Chemical Elements in the Human Body


“And in yourselves. Then will you not see?”       —Surat Al-dhariyat (verse 21).

Our bodies surprise us with their secrets, which are continuously being revealed as more scientific research is conducted. This confirms that no matter how knowledgeable we become, there is yet much more to discover. In the past, it was difficult to convince people that their bodies contain chemical elements from the Periodic Table, including valuable ones, such as gold and copper. However, now that several studies have confirmed that these elements do exist in our bodies, the mission has become much easier.

Almost 99% of the human body mass consists of six main elements; namely: oxygen, carbon, hydrogen, nitrogen, calcium, and phosphor; 65–90% of each cell in the body is composed of water, as such, oxygen and hydrogen are among the main constituents of the human body.

1. Oxygen

Chemical symbol O2; 65% of the human body weight.

In general, all living organisms depend on oxygen for survival. Oxygen is vital for breathing; it makes 20% of the air that we inhale. The human brain needs oxygen to perform its biological functions; if oxygen did not reach the brain, the body would die in a few minutes. Oxygen exists in our bodies mainly in the form of water; it represents 89% of the water weight.

2. Carbon

Chemical symbol C; 18% of the human body weight.

Carbon is a quadrivalent element; that is, it can bond with four chemical elements, which makes it a fundamental atom in organic chemistry. Carbon chains are used to build carbohydrates, fats, and proteins; breaking these chains provides the human body with energy.

3. Hydrogen

Chemical symbol H2; 10% of the human body weight.

Hydrogen is a main constituent of the DNA; as such, it exists in every molecule in all living cells. The amount of hydrogen present in the DNA is affected by the amount of water in the human body. The human body needs two-and-a-half liters of water daily, or according to its weight, to keep the DNA healthy and avoid diseases.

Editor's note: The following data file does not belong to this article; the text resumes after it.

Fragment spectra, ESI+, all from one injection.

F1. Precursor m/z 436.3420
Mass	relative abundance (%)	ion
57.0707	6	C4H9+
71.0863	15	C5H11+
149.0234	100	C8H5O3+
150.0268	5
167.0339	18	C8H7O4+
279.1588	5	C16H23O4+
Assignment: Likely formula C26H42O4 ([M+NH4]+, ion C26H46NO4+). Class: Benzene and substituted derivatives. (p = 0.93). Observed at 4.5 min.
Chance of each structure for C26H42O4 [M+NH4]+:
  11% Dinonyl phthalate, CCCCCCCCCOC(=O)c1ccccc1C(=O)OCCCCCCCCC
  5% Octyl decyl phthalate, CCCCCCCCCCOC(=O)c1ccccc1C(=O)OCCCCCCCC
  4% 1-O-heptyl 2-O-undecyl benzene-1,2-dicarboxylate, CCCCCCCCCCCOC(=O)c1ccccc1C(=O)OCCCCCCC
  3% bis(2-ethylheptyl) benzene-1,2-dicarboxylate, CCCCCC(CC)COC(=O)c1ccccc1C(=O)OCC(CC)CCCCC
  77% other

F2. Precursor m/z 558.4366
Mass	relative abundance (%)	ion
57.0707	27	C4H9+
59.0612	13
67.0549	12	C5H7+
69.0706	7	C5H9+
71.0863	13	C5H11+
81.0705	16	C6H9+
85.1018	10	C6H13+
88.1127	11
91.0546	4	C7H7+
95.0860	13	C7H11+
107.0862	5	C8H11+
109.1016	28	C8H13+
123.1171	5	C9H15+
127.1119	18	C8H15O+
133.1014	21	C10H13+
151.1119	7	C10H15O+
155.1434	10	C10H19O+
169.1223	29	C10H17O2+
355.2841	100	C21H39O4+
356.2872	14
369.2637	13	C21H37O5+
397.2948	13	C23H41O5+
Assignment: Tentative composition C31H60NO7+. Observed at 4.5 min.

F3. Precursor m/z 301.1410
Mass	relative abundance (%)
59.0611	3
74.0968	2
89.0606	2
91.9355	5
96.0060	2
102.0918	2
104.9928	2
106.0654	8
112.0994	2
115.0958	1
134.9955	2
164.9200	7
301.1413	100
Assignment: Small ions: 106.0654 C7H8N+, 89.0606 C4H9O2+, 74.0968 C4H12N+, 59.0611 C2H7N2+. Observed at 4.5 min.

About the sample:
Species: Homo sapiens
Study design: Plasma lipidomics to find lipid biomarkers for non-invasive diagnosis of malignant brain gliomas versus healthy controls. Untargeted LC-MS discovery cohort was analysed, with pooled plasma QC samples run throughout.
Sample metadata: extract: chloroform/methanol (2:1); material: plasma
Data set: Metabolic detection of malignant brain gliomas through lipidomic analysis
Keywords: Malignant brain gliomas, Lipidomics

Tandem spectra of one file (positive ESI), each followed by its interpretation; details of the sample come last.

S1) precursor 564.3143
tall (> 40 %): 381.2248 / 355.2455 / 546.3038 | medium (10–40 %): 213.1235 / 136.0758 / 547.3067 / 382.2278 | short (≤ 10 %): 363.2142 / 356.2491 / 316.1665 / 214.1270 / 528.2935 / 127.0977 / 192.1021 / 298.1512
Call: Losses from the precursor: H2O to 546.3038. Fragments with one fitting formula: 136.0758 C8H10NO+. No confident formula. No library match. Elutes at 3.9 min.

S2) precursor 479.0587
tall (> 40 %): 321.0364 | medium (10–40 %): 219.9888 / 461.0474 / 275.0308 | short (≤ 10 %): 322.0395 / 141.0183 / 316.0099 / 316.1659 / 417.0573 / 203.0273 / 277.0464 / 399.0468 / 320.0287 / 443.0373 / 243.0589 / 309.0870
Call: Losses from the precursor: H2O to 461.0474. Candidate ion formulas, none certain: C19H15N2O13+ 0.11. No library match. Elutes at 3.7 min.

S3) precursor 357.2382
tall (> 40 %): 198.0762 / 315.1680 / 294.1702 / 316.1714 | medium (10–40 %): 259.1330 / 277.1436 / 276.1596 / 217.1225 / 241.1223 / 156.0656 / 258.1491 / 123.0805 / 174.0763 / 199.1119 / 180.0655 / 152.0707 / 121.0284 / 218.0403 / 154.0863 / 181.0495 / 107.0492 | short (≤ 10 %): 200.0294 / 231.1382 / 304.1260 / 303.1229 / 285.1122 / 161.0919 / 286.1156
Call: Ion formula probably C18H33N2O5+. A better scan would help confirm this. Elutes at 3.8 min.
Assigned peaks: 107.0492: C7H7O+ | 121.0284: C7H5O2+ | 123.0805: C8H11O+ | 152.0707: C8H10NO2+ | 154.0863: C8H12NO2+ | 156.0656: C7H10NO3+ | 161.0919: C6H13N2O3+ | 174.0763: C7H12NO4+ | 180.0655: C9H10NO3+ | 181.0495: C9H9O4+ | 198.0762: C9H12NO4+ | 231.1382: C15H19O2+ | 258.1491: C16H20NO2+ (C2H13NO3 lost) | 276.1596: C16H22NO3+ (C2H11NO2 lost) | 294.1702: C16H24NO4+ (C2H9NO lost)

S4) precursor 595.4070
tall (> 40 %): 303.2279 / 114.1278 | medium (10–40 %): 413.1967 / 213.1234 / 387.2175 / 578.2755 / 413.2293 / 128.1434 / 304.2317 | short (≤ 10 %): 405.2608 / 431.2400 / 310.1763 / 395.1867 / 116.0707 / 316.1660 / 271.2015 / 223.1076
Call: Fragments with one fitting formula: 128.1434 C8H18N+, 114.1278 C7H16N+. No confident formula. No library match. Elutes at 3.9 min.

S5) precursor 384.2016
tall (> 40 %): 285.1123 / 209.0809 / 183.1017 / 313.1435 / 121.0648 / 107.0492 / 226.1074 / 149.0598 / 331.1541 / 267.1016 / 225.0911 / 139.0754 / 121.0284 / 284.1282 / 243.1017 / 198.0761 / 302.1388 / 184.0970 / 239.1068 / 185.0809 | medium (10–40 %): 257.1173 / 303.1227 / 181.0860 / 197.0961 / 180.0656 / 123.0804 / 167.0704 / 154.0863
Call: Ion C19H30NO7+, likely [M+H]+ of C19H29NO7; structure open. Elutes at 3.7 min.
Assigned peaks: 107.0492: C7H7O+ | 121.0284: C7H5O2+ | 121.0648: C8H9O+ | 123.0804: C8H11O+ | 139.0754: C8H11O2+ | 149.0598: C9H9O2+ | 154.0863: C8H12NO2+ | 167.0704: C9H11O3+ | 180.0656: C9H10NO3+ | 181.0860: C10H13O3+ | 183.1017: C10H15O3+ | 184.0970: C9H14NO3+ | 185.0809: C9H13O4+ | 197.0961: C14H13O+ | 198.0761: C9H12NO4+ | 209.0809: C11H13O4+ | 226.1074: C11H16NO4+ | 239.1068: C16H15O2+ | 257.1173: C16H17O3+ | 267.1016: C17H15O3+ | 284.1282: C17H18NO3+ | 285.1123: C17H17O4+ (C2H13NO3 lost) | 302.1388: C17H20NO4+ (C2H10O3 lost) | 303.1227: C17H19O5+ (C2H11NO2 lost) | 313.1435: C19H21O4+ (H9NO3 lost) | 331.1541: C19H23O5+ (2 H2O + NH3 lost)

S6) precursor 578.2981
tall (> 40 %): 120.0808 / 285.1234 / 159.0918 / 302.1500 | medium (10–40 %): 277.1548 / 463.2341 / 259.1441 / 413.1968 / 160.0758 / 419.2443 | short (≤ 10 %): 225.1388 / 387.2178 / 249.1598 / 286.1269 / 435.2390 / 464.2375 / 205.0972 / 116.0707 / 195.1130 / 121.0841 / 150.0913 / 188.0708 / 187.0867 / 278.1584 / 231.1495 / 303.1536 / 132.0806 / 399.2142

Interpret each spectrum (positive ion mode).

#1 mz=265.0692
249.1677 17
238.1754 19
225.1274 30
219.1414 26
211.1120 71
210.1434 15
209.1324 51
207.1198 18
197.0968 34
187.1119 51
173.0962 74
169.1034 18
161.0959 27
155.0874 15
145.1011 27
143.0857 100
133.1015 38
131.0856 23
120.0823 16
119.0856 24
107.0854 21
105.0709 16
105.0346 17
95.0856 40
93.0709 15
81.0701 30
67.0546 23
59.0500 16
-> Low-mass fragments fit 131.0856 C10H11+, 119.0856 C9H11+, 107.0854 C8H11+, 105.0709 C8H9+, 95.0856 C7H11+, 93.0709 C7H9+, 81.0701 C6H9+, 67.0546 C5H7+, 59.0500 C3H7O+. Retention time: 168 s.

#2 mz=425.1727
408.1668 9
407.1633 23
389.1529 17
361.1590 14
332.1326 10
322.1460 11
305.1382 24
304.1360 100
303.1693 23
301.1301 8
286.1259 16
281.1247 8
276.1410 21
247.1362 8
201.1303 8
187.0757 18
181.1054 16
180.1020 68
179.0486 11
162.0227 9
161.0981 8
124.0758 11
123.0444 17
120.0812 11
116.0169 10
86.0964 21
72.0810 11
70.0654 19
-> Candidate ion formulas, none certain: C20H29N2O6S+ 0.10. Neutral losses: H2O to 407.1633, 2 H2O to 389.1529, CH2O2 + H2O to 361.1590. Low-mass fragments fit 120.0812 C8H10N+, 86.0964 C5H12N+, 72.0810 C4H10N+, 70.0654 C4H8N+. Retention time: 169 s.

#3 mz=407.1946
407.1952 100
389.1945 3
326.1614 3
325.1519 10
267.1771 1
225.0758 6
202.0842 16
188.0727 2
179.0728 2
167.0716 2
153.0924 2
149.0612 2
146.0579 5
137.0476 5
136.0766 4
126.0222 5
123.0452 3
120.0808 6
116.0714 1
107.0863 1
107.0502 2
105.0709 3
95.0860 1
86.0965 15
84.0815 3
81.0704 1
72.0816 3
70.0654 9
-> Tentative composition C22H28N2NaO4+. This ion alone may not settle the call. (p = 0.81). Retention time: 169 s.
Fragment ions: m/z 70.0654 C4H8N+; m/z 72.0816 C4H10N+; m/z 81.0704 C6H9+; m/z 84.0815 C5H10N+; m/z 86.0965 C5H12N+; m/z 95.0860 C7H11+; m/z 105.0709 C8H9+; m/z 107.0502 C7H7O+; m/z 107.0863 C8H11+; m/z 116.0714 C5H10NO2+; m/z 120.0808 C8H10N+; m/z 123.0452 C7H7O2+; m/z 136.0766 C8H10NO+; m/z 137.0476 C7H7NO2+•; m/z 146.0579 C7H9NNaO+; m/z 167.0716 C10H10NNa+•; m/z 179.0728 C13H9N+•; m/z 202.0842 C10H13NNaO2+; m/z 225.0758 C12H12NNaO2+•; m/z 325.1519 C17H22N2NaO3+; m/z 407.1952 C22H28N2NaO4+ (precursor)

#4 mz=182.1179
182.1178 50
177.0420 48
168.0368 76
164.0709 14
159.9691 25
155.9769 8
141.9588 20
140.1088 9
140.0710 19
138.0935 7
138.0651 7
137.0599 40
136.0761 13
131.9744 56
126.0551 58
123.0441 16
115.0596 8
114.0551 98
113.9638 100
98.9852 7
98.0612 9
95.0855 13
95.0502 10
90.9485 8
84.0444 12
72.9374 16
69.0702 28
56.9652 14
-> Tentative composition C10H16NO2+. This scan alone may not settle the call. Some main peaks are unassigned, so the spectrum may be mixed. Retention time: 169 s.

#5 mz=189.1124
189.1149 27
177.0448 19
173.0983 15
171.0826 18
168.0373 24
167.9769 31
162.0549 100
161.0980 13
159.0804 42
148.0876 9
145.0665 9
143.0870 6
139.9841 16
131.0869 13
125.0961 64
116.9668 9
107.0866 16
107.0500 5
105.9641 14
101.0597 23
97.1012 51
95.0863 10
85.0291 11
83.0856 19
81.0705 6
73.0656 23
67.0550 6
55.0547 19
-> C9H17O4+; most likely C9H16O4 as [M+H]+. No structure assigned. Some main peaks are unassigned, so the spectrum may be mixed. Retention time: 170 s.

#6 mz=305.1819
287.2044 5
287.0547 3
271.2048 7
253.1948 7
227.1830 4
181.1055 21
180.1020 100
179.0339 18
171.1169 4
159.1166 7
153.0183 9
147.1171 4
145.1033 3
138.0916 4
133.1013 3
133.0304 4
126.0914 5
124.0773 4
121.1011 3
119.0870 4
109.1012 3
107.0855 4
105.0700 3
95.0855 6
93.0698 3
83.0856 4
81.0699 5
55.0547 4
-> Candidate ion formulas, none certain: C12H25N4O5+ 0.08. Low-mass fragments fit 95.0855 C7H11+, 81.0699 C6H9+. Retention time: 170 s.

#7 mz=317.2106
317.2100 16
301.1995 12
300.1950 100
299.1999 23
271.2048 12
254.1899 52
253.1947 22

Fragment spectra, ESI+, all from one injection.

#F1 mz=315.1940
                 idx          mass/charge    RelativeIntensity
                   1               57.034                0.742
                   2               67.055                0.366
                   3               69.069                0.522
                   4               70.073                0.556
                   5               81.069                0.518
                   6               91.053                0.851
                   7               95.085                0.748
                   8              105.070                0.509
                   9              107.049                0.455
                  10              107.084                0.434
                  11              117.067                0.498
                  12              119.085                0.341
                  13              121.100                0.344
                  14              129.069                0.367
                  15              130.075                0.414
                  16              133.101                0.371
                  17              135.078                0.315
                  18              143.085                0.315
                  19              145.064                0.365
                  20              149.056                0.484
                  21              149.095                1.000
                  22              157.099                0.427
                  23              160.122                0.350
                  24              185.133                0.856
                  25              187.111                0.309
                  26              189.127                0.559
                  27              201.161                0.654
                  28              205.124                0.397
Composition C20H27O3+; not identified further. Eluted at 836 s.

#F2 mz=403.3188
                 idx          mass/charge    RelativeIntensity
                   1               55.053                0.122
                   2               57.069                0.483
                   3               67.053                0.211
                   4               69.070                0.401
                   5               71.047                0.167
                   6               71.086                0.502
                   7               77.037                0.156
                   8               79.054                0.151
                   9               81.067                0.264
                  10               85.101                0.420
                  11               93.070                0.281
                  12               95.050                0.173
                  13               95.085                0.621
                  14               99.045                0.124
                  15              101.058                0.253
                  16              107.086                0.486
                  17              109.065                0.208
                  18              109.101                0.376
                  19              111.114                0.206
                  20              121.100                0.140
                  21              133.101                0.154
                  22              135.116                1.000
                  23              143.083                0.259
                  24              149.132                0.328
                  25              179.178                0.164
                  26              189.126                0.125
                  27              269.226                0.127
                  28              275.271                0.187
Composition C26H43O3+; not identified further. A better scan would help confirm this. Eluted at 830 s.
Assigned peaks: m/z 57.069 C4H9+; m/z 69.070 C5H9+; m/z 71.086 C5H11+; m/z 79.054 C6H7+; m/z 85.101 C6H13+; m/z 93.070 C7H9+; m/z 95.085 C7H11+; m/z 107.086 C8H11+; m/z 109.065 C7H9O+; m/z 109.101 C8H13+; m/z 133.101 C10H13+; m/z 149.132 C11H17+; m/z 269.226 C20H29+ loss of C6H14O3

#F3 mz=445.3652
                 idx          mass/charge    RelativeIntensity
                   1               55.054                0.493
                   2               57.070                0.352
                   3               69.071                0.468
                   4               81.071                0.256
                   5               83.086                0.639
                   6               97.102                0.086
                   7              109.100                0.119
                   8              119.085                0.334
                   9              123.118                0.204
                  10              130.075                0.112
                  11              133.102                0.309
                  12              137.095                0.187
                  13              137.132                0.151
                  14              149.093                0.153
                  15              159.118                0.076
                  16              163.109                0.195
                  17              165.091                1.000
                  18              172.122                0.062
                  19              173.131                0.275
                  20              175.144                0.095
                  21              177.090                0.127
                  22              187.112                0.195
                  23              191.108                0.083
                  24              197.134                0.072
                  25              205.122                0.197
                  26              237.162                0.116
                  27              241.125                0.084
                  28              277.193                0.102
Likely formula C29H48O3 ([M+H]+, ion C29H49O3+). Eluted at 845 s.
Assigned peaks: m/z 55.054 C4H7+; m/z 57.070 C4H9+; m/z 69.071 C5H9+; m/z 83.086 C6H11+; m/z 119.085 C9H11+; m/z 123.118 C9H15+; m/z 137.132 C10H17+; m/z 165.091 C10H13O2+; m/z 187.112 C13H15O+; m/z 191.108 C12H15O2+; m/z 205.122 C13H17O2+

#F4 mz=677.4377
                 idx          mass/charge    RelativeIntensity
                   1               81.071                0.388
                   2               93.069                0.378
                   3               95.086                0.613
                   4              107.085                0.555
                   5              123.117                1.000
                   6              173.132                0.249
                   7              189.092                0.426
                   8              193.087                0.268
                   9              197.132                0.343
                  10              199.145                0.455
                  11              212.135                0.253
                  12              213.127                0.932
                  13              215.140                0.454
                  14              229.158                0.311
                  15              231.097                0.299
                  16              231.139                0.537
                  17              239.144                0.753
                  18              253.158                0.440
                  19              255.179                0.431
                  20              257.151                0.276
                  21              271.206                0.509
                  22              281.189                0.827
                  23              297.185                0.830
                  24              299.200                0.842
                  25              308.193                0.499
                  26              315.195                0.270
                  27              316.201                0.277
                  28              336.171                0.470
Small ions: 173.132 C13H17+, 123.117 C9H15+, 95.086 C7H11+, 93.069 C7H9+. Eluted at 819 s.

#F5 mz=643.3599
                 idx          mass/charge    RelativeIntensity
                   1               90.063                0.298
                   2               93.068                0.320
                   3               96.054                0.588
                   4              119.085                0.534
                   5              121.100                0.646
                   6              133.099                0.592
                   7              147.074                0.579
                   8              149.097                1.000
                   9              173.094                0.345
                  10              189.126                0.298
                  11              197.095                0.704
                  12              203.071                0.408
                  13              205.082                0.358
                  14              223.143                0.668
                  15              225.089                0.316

4. Nitrogen

Chemical symbol N2; 3% of the human body weight.

Nitrogen is the most important constituent of animal cells' protoplasm, as well as the amino acids that form proteins, and the acids that form the DNA.

5. Calcium

Chemical symbol Ca; 1.5% of the human body weight.

Calcium is an essential element in the human body, mostly concentrated in teeth and bones; calcium regulates protein and muscle contractions. It also preserves bones density and strength, and regulates heartbeats and blood clotting.

6. Phosphorus

Chemical Symbol P; 1% of the human body weight.

Phosphorus is found in the human body in the form of phosphates, a phosphorus atom associated with four atoms of oxygen. The human skeleton and brain are reservoirs of phosphates, where it is found in the form of calcium phosphate. Phosphates are also present in the form of the Adenosine triphosphate (ATP) energy molecule, which releases 7.3 Kcal/mol of energy to perform different biological functions.

7. Potassium

Chemical symbol K; 0.35% of the human body weight.

Red blood cells contain most of the potassium found in the body, followed by muscles, and then brain tissue. Potassium transfers nerve signals, regulates heartbeat, and reduces blood sugar. It also maintains bone health, increases its density, and prevents its fragility through maintaining the balance of acids that store calcium inside the body.

8. Sulfur

Chemical symbol S; 0.25% of the human body weight.

Sulfur plays a role in providing proteins the shape they need to perform their functions.

9. Sodium

Chemical symbol Na; 0.15% of the human body weight.

Sodium functions similar to potassium in transmitting nerve signals between the cells; it also contributes to regulating water amounts in the body.

10. Gold

Chemical symbol Au; 0.2 mg of the human body weight.

Gold is found in the blood; it plays a crucial role in protecting the body and preserving joints. It is also an essential element in transmitting electric signals throughout the body.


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